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Doctor gets mildest discipline possible for birth injury

Obstetricians go through a lot to get their license to practice professionally. They also tend to earn a lot of money as a result of their special training. But attorneys in Maryland with experience in birth injury law know that's no guarantee that mistakes won't occur during the delivery of a newborn. Babies who suffer trauma during birth may live with the damage for their entire lives, as will their families.

The medical community does take steps to police its own in many instances. That's what medical boards are for. But sometimes the punishment is minimal. The process can literally take years. And often the public is never told of action taken, which means doctors of questionable ability continue to practice, leaving unsuspecting patients at risk.

A recent case in another state is what brings this all to mind. The actual incident sparking the case occurred in January 2006. A 33-year-old woman expecting her first child had been in labor for more than four hours when a change of shift brought in a new doctor. In the course of the labor the woman received an epidural for pain, causing a deceleration in the fetus' heart rate. Every time she pushed, the heart rate would fall.

Three times the doctor tried a vacuum delivery. The baby was finally delivered a little over an hour after the last vacuum attempt. By then the infant had suffered a deprivation of oxygen and has since displayed significant developmental delay. State officials investigating the case determined that the doctor should have performed a cesarean section much sooner after the third failed vacuum effort.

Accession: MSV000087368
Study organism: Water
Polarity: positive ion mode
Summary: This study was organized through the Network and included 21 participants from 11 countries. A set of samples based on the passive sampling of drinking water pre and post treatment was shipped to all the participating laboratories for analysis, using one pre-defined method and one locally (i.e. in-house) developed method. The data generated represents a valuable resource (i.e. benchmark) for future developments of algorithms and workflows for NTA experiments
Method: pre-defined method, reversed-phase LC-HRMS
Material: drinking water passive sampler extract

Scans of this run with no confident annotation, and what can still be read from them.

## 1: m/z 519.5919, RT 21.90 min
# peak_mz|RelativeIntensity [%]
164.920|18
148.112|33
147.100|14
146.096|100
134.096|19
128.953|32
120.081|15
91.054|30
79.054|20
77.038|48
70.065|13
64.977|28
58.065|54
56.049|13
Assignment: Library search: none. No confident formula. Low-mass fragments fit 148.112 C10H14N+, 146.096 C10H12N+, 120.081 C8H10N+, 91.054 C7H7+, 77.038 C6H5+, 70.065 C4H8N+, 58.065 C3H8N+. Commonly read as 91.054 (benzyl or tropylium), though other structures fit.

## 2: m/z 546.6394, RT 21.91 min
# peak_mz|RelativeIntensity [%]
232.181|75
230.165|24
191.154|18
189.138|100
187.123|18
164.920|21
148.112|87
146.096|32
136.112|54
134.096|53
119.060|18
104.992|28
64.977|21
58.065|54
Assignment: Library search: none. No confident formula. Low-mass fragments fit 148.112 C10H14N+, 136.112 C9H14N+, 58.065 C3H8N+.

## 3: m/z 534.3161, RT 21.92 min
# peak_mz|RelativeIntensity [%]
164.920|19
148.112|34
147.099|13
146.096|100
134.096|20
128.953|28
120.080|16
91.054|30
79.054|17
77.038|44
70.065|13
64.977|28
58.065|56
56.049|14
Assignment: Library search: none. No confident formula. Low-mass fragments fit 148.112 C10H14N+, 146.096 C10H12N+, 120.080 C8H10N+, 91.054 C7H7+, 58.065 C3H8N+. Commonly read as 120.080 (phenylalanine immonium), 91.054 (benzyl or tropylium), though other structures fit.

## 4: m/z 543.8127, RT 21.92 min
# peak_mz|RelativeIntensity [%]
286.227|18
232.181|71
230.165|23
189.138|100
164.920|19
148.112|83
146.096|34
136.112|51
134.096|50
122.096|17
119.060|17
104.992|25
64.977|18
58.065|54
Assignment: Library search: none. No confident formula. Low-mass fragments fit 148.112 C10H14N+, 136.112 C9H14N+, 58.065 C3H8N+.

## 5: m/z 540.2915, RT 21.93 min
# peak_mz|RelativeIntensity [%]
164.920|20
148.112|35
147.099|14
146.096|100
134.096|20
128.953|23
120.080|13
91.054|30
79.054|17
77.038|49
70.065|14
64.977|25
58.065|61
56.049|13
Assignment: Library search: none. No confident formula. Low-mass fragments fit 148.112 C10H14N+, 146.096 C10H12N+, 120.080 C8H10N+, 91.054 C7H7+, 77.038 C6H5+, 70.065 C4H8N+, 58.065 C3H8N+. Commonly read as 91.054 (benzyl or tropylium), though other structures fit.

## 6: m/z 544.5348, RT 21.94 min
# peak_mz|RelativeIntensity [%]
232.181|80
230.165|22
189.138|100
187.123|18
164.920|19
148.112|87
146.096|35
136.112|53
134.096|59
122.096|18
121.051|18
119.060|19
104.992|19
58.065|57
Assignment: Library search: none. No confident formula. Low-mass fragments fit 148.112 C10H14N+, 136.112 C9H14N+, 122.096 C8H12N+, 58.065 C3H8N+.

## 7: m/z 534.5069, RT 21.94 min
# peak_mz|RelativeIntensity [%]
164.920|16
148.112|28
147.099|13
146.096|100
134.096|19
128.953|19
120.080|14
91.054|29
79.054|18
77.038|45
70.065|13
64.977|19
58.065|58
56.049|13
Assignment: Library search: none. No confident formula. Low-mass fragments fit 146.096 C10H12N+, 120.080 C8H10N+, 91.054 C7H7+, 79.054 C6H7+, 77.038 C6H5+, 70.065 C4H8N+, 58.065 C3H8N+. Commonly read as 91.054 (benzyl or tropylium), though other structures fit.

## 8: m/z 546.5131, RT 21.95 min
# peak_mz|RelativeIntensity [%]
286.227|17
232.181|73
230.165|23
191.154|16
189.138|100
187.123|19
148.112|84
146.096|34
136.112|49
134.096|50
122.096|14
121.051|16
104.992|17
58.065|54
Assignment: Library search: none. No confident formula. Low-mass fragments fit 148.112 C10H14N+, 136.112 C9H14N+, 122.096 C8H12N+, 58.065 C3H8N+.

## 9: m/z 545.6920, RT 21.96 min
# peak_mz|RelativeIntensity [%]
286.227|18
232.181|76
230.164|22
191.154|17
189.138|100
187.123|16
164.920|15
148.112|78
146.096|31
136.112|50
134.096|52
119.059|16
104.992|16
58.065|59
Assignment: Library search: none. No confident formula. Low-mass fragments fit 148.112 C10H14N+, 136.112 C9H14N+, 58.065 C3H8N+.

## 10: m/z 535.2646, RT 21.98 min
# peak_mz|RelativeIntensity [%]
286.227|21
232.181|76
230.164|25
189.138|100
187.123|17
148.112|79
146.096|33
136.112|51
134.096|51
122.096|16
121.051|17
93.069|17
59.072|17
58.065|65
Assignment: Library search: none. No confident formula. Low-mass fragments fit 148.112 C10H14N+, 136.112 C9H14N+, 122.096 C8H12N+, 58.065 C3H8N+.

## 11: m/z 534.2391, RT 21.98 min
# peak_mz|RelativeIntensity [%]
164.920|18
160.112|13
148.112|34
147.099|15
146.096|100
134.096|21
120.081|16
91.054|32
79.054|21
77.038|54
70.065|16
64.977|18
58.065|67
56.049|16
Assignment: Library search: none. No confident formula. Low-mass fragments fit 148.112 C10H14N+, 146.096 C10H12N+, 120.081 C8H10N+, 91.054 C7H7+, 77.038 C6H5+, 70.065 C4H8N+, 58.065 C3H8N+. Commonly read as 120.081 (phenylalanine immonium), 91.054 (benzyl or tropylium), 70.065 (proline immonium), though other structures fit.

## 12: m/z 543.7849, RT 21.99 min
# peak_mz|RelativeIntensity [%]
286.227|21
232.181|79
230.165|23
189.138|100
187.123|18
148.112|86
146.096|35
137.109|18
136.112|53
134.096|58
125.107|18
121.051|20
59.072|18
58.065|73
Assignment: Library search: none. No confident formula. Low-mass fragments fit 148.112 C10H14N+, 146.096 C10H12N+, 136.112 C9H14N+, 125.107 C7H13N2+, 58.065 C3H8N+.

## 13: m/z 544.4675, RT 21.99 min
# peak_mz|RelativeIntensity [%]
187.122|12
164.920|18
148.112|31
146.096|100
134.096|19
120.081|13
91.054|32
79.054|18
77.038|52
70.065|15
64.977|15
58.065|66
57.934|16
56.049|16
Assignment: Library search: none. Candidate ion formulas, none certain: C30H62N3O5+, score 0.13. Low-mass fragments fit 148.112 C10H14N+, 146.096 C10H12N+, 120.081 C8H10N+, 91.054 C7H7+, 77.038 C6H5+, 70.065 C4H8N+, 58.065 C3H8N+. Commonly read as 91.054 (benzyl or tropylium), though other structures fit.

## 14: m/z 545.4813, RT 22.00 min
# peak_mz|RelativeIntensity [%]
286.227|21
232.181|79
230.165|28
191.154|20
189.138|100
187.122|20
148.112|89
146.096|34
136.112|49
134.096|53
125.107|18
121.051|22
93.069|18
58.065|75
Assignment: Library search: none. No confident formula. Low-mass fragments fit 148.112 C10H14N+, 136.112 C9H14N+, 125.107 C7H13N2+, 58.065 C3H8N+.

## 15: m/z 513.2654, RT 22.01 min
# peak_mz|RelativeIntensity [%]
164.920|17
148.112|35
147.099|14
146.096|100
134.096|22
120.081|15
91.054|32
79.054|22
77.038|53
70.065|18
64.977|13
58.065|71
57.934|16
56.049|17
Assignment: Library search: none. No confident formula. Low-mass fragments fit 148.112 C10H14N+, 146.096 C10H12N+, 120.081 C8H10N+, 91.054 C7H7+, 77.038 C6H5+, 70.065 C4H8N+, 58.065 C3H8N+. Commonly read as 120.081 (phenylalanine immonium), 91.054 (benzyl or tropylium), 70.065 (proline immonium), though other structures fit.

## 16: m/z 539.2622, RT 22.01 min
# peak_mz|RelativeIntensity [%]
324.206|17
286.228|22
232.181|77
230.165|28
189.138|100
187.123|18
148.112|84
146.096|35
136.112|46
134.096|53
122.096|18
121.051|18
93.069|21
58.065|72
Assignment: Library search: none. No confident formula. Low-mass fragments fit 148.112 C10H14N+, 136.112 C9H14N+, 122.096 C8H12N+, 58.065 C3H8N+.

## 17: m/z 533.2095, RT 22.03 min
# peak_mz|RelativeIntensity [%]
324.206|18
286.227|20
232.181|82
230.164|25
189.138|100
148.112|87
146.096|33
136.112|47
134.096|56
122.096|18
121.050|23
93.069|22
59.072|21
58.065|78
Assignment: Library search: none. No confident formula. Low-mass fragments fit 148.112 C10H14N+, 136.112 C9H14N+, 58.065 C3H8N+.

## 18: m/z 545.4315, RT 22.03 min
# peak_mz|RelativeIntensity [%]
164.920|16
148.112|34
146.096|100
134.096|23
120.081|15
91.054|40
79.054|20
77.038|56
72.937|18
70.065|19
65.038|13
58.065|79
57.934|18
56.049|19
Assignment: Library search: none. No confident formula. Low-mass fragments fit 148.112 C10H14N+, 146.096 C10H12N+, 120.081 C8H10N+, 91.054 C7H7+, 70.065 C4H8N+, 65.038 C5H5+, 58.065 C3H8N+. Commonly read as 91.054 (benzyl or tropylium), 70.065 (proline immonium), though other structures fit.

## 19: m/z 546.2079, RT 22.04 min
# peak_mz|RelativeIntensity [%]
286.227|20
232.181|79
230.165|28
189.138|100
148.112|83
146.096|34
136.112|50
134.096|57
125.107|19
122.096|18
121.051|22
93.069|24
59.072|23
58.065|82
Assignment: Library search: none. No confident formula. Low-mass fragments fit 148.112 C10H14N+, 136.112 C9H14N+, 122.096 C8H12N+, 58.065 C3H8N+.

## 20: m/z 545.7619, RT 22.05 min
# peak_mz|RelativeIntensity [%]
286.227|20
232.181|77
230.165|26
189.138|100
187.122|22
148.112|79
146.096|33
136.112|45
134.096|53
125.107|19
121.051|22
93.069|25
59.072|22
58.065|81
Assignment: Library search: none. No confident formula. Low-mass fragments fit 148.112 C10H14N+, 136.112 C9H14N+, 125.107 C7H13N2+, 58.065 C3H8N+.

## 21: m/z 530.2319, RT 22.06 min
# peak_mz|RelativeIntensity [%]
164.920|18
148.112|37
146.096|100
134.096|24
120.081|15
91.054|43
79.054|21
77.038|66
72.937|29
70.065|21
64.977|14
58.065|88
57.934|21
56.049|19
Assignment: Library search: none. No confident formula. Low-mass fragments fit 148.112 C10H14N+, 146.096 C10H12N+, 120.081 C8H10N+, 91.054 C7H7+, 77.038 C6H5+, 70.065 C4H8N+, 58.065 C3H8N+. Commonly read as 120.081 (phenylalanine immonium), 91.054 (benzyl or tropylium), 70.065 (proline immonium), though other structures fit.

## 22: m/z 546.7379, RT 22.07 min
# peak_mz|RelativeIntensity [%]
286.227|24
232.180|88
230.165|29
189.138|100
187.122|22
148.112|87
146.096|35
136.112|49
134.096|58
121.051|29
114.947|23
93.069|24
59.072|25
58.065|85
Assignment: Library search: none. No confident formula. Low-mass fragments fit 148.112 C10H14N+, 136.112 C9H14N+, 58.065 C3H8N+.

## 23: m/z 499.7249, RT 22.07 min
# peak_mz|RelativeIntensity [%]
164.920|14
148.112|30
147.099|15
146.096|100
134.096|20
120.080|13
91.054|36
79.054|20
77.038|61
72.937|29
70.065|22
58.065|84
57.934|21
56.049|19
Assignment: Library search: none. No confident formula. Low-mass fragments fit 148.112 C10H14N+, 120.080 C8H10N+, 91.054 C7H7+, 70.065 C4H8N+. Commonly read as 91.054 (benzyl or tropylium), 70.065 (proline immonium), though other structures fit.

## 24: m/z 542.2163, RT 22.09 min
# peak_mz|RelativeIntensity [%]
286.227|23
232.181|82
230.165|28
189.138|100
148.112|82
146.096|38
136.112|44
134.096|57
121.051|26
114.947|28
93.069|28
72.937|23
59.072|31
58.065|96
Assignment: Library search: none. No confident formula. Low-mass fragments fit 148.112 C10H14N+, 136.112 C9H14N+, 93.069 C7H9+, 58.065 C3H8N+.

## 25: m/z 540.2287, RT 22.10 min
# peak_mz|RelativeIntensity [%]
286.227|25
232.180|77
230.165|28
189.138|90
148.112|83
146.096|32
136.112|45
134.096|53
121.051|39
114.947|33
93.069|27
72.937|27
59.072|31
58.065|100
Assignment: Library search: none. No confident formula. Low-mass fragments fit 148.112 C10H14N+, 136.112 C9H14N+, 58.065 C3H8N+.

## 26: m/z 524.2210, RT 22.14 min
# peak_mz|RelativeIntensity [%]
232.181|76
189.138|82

Accusations of negligence eventually surfaced in 2010. The state medical board issued a reprimand, the lightest discipline possible. It didn't take effect until April of this year. The findings, though, have been posted on the board's website.

We consider the publicity around this case to be justified. But we find the reporting to be sadly lacking. Critical information that could be helpful to families who suffer birth injury was absent. For example, what was the nature of the child's developmental delay? Did the family ever have the assistance of qualified lawyers in pursuing avenues to ensure the child will have the necessary care for his or her lifetime? This wasn't conveyed, but should have been.

Source: Mercury News, "Dr. Adwoa Christy reprimanded by state: Baby deprived of oxygen during difficult delivery," Jondi Gumz, Aug. 22, 2011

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